# What does an "interpretation" of a formal language really mean?

What follows is what I'm reading from Wikipedia, and my reactions. I hope it helps in clarifying what I'm confused about.

An interpretation is an assignment of meaning to the symbols of a formal language

1) So it's just semantics of formal languages?

In these contexts an interpretation is a function that provides the extension of symbols and strings of symbols of an object language. For example, an interpretation function could take the predicate T (for "tall") and assign it the extension {a} (for "Abraham Lincoln"). Note that all our interpretation does is assign the extension {a} to the non-logical constant T, and does not make a claim about whether T is to stand for tall and 'a' for Abraham Lincoln. Nor does logical interpretation have anything to say about logical connectives like 'and', 'or' and 'not'. Though we may take these symbols to stand for certain things or concepts, this is not determined by the interpretation function.

2) Oh, so what makes it special is that it maps a symbol in the language to other symbols in the language without concern for what they "mean" outside the language?

A formal language W can be defined with the alphabet A = {u, v}, and with a word being in W if it begins with u and is composed solely of the symbols u and v... A possible interpretation of W could assign the decimal digit '1' to u and '0' to v. Then uvu would denote 101 under this interpretation of W.

3) Okay, so it actually maps symbols in the language to symbols outside the language.

Now I'm confused about what an interpretation actually means, and how the second quote relates to the third quote in a coherent manner.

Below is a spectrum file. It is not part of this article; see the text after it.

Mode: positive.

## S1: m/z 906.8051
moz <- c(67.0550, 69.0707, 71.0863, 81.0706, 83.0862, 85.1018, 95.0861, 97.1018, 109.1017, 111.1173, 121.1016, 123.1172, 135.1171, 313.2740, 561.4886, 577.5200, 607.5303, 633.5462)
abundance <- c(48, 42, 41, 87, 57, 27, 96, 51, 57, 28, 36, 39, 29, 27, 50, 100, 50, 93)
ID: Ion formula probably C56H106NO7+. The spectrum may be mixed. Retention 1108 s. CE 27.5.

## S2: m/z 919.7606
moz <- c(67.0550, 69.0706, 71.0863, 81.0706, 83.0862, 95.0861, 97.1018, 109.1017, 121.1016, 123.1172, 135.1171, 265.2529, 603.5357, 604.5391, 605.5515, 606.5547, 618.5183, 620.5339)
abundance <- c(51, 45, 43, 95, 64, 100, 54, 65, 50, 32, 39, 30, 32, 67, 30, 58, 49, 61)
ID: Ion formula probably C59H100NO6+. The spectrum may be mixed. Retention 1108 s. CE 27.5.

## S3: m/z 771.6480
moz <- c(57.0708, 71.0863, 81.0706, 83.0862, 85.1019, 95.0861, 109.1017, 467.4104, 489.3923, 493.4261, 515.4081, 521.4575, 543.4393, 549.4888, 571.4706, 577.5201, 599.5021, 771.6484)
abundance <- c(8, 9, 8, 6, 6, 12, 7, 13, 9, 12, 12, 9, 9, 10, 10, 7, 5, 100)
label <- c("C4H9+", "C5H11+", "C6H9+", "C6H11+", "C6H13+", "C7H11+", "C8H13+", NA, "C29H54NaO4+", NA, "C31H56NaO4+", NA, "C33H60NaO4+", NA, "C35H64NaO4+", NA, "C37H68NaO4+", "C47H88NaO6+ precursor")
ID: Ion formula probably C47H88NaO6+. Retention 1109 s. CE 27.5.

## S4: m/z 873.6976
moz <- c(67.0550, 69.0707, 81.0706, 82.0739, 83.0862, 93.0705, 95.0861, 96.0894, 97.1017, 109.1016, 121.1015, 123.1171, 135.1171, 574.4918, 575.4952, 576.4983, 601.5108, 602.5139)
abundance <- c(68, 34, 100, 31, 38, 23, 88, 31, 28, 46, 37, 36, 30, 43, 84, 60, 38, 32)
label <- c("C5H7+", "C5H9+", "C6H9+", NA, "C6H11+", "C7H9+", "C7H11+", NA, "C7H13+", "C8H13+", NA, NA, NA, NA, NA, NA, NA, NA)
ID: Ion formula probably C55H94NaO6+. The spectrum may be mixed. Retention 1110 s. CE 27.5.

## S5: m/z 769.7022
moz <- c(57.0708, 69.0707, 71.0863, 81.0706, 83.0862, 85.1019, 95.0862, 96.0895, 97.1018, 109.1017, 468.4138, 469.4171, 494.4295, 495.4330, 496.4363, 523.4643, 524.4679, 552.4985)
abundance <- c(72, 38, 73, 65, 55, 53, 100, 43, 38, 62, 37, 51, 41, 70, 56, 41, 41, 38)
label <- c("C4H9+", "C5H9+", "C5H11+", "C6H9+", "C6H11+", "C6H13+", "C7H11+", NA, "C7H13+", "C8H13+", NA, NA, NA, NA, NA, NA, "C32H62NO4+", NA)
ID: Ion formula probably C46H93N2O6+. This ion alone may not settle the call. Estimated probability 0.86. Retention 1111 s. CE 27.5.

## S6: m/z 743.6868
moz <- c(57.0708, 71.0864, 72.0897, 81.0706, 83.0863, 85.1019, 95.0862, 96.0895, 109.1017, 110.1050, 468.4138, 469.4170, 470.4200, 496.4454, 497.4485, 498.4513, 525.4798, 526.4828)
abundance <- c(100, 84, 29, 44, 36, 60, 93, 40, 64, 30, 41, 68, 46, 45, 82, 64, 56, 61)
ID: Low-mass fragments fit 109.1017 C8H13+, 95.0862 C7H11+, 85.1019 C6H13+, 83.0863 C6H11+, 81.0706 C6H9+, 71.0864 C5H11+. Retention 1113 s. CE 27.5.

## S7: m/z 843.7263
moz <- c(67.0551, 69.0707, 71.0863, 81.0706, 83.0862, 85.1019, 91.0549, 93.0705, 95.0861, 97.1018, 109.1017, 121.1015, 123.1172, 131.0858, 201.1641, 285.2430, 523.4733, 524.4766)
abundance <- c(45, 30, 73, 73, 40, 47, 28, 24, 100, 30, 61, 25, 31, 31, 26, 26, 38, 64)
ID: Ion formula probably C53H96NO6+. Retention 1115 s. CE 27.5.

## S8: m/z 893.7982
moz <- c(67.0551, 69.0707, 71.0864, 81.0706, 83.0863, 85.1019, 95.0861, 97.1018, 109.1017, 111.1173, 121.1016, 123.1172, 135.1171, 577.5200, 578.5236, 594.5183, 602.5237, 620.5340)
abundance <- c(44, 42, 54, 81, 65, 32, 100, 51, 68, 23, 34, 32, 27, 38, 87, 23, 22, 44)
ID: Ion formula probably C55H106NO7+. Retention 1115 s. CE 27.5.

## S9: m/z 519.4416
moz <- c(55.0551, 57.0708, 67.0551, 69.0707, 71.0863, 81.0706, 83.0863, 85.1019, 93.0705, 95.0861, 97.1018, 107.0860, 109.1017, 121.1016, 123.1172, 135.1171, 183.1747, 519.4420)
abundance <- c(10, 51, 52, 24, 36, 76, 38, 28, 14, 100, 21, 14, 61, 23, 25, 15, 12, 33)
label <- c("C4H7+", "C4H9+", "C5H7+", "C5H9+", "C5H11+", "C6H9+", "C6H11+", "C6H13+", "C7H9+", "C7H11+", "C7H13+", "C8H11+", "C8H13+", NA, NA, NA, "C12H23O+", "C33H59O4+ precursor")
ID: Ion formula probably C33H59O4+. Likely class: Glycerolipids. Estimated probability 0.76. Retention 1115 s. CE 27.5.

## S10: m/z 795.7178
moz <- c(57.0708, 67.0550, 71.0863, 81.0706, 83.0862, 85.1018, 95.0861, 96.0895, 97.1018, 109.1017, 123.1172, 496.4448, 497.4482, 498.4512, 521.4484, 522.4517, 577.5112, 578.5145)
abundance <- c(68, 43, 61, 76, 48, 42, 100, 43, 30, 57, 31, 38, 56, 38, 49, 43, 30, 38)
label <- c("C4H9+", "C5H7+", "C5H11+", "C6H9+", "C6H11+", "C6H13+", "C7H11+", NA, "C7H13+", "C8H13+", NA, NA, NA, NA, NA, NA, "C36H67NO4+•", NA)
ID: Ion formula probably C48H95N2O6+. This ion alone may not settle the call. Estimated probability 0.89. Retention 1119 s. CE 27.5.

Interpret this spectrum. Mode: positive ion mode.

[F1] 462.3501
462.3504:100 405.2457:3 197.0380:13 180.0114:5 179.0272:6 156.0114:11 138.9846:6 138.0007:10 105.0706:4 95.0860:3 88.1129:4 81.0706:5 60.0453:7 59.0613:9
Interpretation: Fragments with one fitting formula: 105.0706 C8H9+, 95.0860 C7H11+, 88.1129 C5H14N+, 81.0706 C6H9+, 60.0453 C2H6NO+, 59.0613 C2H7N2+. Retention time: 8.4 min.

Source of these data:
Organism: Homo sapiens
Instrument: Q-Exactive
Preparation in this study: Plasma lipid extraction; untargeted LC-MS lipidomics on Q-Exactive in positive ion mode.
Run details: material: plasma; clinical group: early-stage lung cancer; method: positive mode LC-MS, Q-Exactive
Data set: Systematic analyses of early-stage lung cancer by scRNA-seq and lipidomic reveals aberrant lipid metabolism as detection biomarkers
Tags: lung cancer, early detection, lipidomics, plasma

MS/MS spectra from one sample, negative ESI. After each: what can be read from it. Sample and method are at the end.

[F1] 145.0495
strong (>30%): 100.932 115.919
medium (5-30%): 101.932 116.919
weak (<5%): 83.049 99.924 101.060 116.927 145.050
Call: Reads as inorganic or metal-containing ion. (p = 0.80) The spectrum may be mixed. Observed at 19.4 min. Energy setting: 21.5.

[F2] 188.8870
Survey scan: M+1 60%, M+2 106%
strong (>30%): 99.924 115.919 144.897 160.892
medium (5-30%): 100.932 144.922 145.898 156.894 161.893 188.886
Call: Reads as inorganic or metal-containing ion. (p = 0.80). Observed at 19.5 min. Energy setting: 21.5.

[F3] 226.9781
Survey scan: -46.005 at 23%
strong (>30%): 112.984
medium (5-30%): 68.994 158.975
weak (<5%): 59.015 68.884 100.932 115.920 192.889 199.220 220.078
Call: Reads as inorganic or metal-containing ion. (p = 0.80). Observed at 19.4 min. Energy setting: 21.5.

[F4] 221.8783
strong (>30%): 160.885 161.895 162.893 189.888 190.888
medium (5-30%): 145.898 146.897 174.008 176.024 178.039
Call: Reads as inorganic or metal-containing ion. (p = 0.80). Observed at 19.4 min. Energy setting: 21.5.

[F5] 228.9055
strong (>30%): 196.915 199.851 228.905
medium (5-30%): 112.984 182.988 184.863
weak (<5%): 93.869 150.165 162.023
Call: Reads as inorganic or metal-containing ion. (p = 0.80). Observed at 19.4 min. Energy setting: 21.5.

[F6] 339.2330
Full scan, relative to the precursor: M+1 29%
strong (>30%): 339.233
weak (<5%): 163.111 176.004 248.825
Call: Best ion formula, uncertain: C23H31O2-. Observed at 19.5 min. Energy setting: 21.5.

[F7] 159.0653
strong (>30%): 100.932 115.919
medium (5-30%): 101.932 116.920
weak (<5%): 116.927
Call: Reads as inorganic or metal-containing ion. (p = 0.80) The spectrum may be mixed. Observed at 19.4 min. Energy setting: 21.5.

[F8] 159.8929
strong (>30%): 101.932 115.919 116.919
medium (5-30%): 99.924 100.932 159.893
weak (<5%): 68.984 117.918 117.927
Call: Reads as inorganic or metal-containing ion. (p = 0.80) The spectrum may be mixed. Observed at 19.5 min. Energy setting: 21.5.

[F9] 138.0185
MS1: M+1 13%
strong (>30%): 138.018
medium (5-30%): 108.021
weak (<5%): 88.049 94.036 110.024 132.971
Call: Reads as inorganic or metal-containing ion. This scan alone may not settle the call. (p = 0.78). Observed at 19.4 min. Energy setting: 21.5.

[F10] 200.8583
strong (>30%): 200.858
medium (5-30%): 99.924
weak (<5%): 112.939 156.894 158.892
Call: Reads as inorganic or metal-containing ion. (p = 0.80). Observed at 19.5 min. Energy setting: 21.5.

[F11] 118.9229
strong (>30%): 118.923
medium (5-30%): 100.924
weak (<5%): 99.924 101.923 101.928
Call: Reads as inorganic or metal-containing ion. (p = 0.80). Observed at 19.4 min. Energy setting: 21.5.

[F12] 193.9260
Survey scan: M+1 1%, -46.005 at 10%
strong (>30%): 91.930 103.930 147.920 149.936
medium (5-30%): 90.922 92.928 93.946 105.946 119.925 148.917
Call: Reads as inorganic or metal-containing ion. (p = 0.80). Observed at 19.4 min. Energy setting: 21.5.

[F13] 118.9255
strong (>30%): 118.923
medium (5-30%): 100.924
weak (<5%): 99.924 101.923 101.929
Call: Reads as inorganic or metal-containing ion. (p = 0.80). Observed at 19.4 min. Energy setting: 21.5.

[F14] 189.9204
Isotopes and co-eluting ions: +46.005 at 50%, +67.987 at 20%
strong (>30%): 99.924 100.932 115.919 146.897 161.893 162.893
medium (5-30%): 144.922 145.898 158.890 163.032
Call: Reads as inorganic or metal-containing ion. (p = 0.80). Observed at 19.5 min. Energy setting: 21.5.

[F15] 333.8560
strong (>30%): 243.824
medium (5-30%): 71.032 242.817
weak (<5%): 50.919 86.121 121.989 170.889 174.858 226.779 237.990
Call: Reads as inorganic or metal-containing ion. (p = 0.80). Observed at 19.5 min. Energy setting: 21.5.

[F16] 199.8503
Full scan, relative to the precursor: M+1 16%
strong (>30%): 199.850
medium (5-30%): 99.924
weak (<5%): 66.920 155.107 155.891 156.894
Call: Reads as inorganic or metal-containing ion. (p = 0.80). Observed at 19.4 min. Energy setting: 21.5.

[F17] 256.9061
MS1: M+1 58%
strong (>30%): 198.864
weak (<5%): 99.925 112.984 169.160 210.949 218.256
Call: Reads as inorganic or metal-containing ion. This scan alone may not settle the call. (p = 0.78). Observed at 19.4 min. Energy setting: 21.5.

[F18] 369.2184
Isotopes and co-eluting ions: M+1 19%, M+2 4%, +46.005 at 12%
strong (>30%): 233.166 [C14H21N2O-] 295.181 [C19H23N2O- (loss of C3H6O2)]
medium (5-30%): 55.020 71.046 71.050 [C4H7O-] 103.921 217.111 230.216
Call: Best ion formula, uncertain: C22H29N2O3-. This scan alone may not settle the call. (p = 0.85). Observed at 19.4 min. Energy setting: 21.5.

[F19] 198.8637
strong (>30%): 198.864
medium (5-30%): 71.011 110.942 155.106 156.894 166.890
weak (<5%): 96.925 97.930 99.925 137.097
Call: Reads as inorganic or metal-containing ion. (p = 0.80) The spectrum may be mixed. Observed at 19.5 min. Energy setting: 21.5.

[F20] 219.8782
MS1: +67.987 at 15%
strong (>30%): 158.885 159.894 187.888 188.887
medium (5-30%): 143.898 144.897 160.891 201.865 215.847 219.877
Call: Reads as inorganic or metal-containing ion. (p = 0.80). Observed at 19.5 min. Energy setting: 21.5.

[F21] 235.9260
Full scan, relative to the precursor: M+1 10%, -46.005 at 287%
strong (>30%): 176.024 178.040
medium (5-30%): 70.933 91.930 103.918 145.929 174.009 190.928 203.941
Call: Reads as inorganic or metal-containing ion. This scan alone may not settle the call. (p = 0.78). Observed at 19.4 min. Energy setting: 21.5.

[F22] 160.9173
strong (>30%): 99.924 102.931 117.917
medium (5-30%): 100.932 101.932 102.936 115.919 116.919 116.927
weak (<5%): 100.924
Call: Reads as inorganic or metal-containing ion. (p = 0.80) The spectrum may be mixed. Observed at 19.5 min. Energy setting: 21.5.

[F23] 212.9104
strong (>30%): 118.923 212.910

• 1) is te semantical interpretation of a language : the way to assign meaning to symbols and expressions. It is a "map" from symbols to "objects". Sep 9, 2019 at 9:25
• 2) is more a "translation" from one language to another, like translating an English sentence into German. But this one (as per Wiki example) can be subsuned under 1) simply because language is part of the "world". Sep 9, 2019 at 9:26
• I recommend learning about these topics from books rather than Wikipedia. Wikipedia is good for finding references and usually for refreshing your knowledge of explicit formal definitions, e.g. "what are the axioms of a module", but is not a good source for learning on its own. There are tons of goods texts that are freely and legally available online for learning logic and many good books. logicmatters.net/tyl provides an extensive list of resources (though it's not geared toward resources that are readily available online, it nevertheless indicates this). Sep 9, 2019 at 21:25
• You can see many related posts : Interpretation vs model and Models vs structures Sep 10, 2019 at 6:29
• Sep 10, 2019 at 6:32

For more mathematical examples, an interpretation is a set of objects, to some of which have been assigned the objects mentioned in the axioms, and functions, relations, etc. between those objects as required by the axioms. The ring axioms are a formal language. We have to have a set that includes an object we match with $$0$$ in the axioms, one we match with $$1$$, maybe some other objects, and the operations of addition and multiplication. The ring $$\Bbb {Z/3Z}$$ is one interpretation of those axioms, but we could name the elements $$p,q,r$$ if we want. We would have to specify which element plays the role of $$0$$ and which plays the role of $$1$$. The addition and multiplication would have to be compatible with the axioms, so if $$q=0,r=1$$ we would have $$r+r=p,p\cdot p=r$$ and so on.